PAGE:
NEW YORK -- Despite a well-publicized oversupply of products and excess manufacturing capacity for solar photovoltaic equipment and components, some solar power industry watchers are still predicting further robust growth in production capacity. But financial analysts fear numerous makers may fail over the next few years.
Record demand for solar equipment and a shortage of polysilicon, the key ingredient for PV panels, led companies worldwide to rapidly expand their facilities just before the global financial crisis cratered demand for new clean energy installations. As a result, prices for polysilicon, PV and thin-film solar panels have plummeted, and many experts say the industry is now in the midst of an upheaval as weaker firms close or sell off major chunks of their operations to stay alive.
But while companies struggle with a glut of manufacturing capacity and unsold equipment, at least one research firm still sees capacity growing strongly and not slowing down or shrinking. It remains confident that firms will continue to bet big on government stimulus programs, the push for action on climate change and a bounce in demand responding to fallen prices.
In the latest report to join this chorus of solar bulls, analysts with Austin, Texas-based DisplaySearch, a division of the global market research firm NPD Group, predict the worldwide manufacturing capacity for solar cells will expand by 56 percent this year over 2008 levels. 2009 is seen as one of the weakest market years this decade, with even DisplaySearch admitting that demand is down by some 17 percent this year, while others see a decline of up to 30 percent.
"So much cell manufacturing equipment was ordered and installed over the past year that capacity is still expected to grow 56 percent this year," explains report author and manufacturing research vice president Charles Annis in a summary.
In his third fiscal quarter "Quarterly PV Cell Capacity Database & Trends Report," Annis agrees that an "enormous over-supply" is forcing prices down and threatening the viability of numerous cell makers. But despite the current weakened market, the company sees capacity expanding at a compound annual growth rate of about 49 percent a year up to 2013.
Is some overcapacity a mirage?
Other photovoltaic industry researchers aren't so sure.
"During the boom, there were significant capacity increases. There were also, by the way, significant announcements of capacity that may or may not have happened," said Paula Mints, principal PV analyst at Navigant Consulting. "If someone is following announcements and assuming capacity based on that, then their numbers are way too high."
But all agree that the rapidly descending prices, fueled further by aggressive cost cutting by some of the industry's leading players, are causing a bit of upheaval in the solar technology field.
Analysts point to Advent Solar, DayStar Technologies and Blue Square Energy as among the solar companies in the United States that are feeling the pinch and could be shaky. Though stronger solar manufacturers are viewed as unlikely to acquire weaker rivals immediately, as that would only add to their own inventory problems, large technology companies not traditionally involved in solar power seem to be moving in.
In one oft-cited example, a major German auto parts builder recently swallowed up two solar companies that had been active players in the German market before the current economic upheaval, Aleo Solar and ErSol Solar Energy.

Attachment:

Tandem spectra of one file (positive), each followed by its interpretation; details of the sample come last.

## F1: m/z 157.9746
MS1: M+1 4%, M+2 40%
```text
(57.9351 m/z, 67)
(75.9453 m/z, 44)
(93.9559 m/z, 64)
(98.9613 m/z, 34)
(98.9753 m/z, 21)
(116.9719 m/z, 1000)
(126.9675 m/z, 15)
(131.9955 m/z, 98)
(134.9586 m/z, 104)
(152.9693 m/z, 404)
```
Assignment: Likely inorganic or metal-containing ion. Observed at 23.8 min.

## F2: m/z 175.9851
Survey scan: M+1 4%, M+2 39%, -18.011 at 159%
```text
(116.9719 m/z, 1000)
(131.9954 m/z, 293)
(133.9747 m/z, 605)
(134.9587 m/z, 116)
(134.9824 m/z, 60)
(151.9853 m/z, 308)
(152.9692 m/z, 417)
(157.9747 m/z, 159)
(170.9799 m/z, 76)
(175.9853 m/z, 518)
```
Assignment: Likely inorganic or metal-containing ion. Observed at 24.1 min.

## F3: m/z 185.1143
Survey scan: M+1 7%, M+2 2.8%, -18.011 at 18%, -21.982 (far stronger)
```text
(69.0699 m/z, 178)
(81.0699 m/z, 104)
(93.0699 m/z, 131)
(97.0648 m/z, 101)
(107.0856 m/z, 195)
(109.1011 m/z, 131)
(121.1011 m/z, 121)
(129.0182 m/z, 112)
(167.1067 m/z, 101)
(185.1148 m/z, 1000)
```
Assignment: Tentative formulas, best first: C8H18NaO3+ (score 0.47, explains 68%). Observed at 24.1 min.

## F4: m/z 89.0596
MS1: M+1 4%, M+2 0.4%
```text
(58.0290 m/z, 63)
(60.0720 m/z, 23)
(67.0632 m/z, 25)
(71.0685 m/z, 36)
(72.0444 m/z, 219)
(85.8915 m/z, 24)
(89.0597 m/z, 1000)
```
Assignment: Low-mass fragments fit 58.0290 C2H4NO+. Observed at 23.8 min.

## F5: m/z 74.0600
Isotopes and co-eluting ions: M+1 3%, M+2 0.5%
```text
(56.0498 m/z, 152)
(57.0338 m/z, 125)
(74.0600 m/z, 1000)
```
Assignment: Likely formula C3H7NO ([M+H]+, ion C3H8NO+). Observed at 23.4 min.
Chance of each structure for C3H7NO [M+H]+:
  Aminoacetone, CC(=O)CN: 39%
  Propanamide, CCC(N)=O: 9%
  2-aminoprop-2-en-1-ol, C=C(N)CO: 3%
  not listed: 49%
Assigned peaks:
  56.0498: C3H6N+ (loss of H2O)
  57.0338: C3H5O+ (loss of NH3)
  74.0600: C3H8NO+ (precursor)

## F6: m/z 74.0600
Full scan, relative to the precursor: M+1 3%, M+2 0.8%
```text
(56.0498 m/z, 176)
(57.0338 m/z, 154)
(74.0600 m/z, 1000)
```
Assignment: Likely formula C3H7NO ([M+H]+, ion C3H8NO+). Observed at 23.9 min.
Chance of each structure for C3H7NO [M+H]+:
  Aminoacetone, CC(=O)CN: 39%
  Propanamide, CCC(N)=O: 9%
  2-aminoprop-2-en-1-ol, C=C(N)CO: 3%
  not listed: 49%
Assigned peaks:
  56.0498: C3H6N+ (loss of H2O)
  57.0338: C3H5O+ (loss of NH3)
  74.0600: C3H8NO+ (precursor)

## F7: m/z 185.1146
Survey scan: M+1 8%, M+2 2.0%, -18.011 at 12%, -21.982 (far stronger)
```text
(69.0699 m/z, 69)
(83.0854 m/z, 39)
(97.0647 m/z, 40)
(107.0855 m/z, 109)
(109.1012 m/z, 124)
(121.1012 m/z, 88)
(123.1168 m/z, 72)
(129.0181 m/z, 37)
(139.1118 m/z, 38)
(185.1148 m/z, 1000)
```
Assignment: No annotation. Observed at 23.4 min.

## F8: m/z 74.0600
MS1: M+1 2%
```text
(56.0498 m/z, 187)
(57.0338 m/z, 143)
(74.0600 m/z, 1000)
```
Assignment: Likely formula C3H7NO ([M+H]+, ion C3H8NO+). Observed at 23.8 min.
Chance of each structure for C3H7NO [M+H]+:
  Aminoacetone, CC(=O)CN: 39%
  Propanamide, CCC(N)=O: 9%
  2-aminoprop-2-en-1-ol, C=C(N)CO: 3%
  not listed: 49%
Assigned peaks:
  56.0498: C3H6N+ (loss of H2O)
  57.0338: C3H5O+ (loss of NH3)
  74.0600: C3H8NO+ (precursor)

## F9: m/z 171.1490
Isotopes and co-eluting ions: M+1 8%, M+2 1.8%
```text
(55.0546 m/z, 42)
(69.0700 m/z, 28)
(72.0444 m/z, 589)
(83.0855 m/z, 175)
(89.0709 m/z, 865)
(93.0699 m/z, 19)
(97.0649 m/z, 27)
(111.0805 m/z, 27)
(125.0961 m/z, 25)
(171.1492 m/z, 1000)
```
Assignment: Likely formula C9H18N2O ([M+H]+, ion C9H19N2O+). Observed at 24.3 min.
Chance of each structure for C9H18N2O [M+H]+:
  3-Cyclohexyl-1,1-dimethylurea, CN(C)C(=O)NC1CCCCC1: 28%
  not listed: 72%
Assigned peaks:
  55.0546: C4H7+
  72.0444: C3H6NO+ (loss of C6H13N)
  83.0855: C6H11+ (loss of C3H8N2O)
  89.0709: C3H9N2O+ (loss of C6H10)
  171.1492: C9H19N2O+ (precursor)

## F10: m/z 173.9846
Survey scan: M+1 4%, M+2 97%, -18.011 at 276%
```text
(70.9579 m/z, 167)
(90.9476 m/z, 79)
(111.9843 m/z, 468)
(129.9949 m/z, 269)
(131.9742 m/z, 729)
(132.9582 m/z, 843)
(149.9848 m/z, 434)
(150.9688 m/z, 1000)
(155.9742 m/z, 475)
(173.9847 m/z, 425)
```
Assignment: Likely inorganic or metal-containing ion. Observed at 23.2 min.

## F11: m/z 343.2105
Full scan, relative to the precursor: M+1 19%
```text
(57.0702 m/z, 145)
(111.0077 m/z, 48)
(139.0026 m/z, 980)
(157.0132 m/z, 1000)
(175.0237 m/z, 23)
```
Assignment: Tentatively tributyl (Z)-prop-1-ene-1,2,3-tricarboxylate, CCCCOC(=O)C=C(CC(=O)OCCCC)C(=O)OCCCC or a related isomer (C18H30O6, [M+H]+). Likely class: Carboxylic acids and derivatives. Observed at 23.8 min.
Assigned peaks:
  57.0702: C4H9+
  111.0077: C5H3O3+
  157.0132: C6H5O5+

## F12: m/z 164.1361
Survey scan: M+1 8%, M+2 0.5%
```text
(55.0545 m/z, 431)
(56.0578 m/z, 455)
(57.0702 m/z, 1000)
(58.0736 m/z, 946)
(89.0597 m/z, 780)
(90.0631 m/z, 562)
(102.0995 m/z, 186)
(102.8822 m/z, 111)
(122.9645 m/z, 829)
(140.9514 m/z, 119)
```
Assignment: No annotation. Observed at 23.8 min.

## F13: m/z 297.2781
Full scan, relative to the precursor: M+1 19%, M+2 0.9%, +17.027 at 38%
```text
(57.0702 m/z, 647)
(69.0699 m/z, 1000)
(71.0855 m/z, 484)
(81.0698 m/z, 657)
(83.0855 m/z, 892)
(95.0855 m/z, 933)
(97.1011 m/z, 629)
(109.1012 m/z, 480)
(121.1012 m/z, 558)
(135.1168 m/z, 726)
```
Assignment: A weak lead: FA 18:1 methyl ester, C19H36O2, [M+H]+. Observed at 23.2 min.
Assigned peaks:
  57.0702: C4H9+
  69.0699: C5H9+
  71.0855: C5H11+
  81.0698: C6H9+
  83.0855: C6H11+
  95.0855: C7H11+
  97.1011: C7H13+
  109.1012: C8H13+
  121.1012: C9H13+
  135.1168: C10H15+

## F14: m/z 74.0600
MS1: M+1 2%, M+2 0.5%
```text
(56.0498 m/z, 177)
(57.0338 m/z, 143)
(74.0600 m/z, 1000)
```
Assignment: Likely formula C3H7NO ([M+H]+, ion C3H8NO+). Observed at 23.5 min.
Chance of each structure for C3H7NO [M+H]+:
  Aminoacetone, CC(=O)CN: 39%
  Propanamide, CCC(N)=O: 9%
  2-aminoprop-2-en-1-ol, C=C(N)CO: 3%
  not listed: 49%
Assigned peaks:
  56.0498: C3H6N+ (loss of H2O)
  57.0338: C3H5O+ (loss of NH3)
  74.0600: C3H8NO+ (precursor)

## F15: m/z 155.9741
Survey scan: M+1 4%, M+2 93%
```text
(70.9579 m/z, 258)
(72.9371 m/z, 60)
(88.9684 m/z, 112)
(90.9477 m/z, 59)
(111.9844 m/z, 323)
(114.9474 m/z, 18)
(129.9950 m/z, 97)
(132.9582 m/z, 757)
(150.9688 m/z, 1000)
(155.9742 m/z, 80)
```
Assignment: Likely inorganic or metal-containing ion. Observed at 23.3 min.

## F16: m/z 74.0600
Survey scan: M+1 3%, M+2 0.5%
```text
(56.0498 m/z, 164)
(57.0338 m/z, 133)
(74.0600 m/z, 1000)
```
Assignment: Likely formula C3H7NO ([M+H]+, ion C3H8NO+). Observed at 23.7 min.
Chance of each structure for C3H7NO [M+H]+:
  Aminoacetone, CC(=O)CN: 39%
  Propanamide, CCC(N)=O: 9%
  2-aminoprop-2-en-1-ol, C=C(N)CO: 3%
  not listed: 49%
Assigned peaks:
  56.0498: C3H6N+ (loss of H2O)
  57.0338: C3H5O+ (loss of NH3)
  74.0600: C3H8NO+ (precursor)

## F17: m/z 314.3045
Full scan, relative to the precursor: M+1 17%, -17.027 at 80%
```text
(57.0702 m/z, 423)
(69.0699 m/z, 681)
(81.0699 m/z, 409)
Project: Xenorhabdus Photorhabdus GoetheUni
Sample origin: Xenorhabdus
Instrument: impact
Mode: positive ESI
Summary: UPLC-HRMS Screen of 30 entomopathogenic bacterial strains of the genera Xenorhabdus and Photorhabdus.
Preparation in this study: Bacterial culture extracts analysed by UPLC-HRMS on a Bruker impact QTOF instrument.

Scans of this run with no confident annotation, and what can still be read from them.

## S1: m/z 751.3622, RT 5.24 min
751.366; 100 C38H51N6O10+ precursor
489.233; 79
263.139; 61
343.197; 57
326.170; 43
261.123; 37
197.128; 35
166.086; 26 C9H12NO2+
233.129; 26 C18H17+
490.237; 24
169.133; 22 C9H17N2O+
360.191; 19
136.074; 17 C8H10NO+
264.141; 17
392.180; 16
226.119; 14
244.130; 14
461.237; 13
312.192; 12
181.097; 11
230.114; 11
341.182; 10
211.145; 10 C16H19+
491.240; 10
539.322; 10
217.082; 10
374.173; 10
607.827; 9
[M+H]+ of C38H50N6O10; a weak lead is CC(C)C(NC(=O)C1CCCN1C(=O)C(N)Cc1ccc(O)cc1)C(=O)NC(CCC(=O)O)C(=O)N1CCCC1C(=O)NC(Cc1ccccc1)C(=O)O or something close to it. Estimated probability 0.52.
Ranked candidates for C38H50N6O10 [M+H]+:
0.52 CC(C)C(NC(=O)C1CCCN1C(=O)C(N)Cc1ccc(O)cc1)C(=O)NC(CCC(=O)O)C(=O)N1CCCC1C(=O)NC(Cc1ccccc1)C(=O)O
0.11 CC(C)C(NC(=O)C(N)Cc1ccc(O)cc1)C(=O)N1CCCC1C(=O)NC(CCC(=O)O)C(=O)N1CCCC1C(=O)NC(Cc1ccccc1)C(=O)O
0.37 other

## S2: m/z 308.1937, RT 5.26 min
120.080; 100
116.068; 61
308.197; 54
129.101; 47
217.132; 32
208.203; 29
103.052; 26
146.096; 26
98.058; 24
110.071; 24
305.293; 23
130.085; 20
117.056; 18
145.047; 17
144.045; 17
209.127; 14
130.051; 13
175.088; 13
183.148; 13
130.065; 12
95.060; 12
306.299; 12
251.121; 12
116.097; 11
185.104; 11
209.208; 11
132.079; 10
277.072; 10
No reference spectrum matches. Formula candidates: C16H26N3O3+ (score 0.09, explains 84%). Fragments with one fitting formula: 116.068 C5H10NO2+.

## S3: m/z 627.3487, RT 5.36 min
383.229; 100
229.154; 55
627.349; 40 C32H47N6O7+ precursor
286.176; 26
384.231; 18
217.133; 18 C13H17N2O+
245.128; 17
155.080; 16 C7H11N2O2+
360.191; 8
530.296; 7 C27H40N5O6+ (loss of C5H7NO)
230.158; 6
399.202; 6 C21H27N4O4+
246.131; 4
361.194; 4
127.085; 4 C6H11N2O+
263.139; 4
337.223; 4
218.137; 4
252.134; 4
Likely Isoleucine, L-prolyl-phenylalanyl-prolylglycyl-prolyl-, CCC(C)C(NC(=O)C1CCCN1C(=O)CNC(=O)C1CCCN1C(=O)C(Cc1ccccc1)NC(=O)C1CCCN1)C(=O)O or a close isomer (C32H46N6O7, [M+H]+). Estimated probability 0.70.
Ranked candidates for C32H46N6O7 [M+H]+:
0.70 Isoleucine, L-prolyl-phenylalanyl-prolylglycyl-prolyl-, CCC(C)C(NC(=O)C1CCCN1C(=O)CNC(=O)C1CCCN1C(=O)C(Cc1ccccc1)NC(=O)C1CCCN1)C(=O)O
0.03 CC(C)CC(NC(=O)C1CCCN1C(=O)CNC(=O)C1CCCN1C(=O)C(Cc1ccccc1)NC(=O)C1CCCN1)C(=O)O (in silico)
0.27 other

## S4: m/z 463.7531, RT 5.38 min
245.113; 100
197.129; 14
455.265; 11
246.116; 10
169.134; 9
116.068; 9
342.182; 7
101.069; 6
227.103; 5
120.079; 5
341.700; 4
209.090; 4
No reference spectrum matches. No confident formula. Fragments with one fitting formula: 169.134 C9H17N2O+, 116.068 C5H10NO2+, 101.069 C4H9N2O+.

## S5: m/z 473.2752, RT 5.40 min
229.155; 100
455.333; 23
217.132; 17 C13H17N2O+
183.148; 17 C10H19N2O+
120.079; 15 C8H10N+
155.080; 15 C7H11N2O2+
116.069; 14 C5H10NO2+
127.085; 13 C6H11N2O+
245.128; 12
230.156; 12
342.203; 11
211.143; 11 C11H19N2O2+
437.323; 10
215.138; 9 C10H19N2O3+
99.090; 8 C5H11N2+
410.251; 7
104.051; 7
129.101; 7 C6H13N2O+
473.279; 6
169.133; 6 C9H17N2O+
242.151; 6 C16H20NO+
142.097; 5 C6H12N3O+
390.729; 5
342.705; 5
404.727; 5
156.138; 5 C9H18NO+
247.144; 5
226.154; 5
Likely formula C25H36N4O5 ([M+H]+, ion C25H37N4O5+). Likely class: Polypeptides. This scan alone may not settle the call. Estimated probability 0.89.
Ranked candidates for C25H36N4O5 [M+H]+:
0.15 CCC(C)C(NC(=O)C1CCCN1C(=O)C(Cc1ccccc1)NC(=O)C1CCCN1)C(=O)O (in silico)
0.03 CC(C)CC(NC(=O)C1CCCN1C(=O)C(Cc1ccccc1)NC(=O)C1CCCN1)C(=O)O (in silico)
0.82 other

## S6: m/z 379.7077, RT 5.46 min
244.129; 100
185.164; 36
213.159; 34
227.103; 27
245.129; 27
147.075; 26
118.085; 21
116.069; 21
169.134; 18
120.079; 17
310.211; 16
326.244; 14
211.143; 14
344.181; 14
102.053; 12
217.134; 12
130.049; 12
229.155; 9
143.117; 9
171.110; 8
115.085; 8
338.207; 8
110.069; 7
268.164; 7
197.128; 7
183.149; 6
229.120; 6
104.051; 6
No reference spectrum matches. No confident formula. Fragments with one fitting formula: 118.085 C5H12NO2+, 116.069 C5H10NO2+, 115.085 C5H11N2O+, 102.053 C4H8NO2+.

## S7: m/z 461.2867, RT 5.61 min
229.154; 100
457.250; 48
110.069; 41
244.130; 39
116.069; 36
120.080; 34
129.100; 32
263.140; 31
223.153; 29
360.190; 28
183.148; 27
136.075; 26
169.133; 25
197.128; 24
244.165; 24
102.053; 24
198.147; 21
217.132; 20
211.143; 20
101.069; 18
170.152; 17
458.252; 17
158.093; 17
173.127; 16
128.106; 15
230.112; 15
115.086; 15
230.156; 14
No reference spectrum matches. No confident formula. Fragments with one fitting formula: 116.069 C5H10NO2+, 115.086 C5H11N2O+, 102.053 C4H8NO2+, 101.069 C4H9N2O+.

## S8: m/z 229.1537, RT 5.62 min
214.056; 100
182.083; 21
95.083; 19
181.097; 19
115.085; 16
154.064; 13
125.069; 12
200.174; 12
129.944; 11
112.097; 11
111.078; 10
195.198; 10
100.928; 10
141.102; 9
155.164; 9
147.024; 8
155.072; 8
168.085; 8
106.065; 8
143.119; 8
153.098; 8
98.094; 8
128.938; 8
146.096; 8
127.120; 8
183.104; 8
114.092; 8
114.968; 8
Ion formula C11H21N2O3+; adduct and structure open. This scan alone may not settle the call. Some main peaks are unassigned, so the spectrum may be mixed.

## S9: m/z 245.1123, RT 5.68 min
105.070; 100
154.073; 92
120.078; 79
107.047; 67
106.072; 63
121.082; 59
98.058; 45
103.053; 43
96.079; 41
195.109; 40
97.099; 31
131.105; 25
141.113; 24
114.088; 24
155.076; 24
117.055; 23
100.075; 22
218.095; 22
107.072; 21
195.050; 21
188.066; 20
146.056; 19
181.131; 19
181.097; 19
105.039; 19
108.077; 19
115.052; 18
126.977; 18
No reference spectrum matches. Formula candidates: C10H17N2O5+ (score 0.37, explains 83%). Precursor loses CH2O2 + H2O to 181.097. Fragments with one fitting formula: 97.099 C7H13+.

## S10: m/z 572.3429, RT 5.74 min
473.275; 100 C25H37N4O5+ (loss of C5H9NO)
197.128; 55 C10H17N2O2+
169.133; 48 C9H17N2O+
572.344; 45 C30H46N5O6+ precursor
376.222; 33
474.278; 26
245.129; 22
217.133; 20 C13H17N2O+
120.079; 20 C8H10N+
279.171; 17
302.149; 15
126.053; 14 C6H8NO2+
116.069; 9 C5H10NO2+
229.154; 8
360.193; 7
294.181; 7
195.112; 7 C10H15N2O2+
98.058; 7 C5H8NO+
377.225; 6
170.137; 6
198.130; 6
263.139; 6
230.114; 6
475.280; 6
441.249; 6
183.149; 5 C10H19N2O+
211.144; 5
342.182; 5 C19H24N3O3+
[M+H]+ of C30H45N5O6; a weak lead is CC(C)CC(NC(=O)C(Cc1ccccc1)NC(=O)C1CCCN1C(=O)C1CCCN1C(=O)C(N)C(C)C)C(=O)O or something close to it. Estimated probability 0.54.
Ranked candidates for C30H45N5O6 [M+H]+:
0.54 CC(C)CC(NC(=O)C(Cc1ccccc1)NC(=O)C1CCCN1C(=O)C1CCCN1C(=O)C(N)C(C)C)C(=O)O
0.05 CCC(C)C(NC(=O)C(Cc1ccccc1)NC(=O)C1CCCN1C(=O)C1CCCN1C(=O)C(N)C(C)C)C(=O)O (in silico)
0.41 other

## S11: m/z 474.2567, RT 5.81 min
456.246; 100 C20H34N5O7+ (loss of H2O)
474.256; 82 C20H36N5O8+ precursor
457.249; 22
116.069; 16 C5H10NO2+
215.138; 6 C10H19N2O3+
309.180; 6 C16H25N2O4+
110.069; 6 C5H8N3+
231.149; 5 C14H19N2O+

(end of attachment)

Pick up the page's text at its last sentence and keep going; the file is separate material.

First Solar Inc. has been given the title of largest cell manufacturer in the world in terms of production capacity, with an estimated 1 gigawatt's worth. First Solar recently posted $180 million in profit for the second quarter of 2009.
China coming rapidly out of the shadows
But Navigant's data show that last year, Q-Cells was the largest maker in terms of sales. That company is now hurting, as much of its customer base has been hit hard by the global economic downturn, a factor compounded by the exit of Spain as a major destination for sales.
And though Japan has long been the leading home of solar manufacturing capacity, China is rapidly rising as the leader in the industry, many experts acknowledge.
China is estimated to have surpassed Japan two years ago as the world leader in solar production capabilities, although Japanese makers still have plans to rapidly grow output levels. And there is growing speculation that Suntech is poised to emerge as the global leader.
Suntech doesn't report its latest quarterly fiscal results until Aug. 20. But analysts at Credit Suisse, citing an earlier positive income report by the smaller Chinese maker Canadian Solar, predict that "China solar panel makers will report strong Q3 results aided by strong seasonality, and falling poly prices."
Thin-film solar technologies are also expected to expand their market share. Annis predicts that thin film's share of the overall solar power industry will grow to 30 percent of cell capacity by 2013. Some experts predict that 2013 will see an explosion of solar power installations worldwide, while some see a strong rebound coming even sooner, even as early as 2010.
But given the solar industry's relative youth and its history of wild up-and-down swings and adjustments, Navigant analyst Mints warns against following too closely predictions on the future size and shape of the solar industry in the years to come. The feared "shakeout" in the industry could simply be a temporary return to less certain times, she notes.
"It's an industry that was essentially unprofitable up to 2004 and is used to struggling," said Mints. "So we're pretty much back to that right now and learning how to struggle again."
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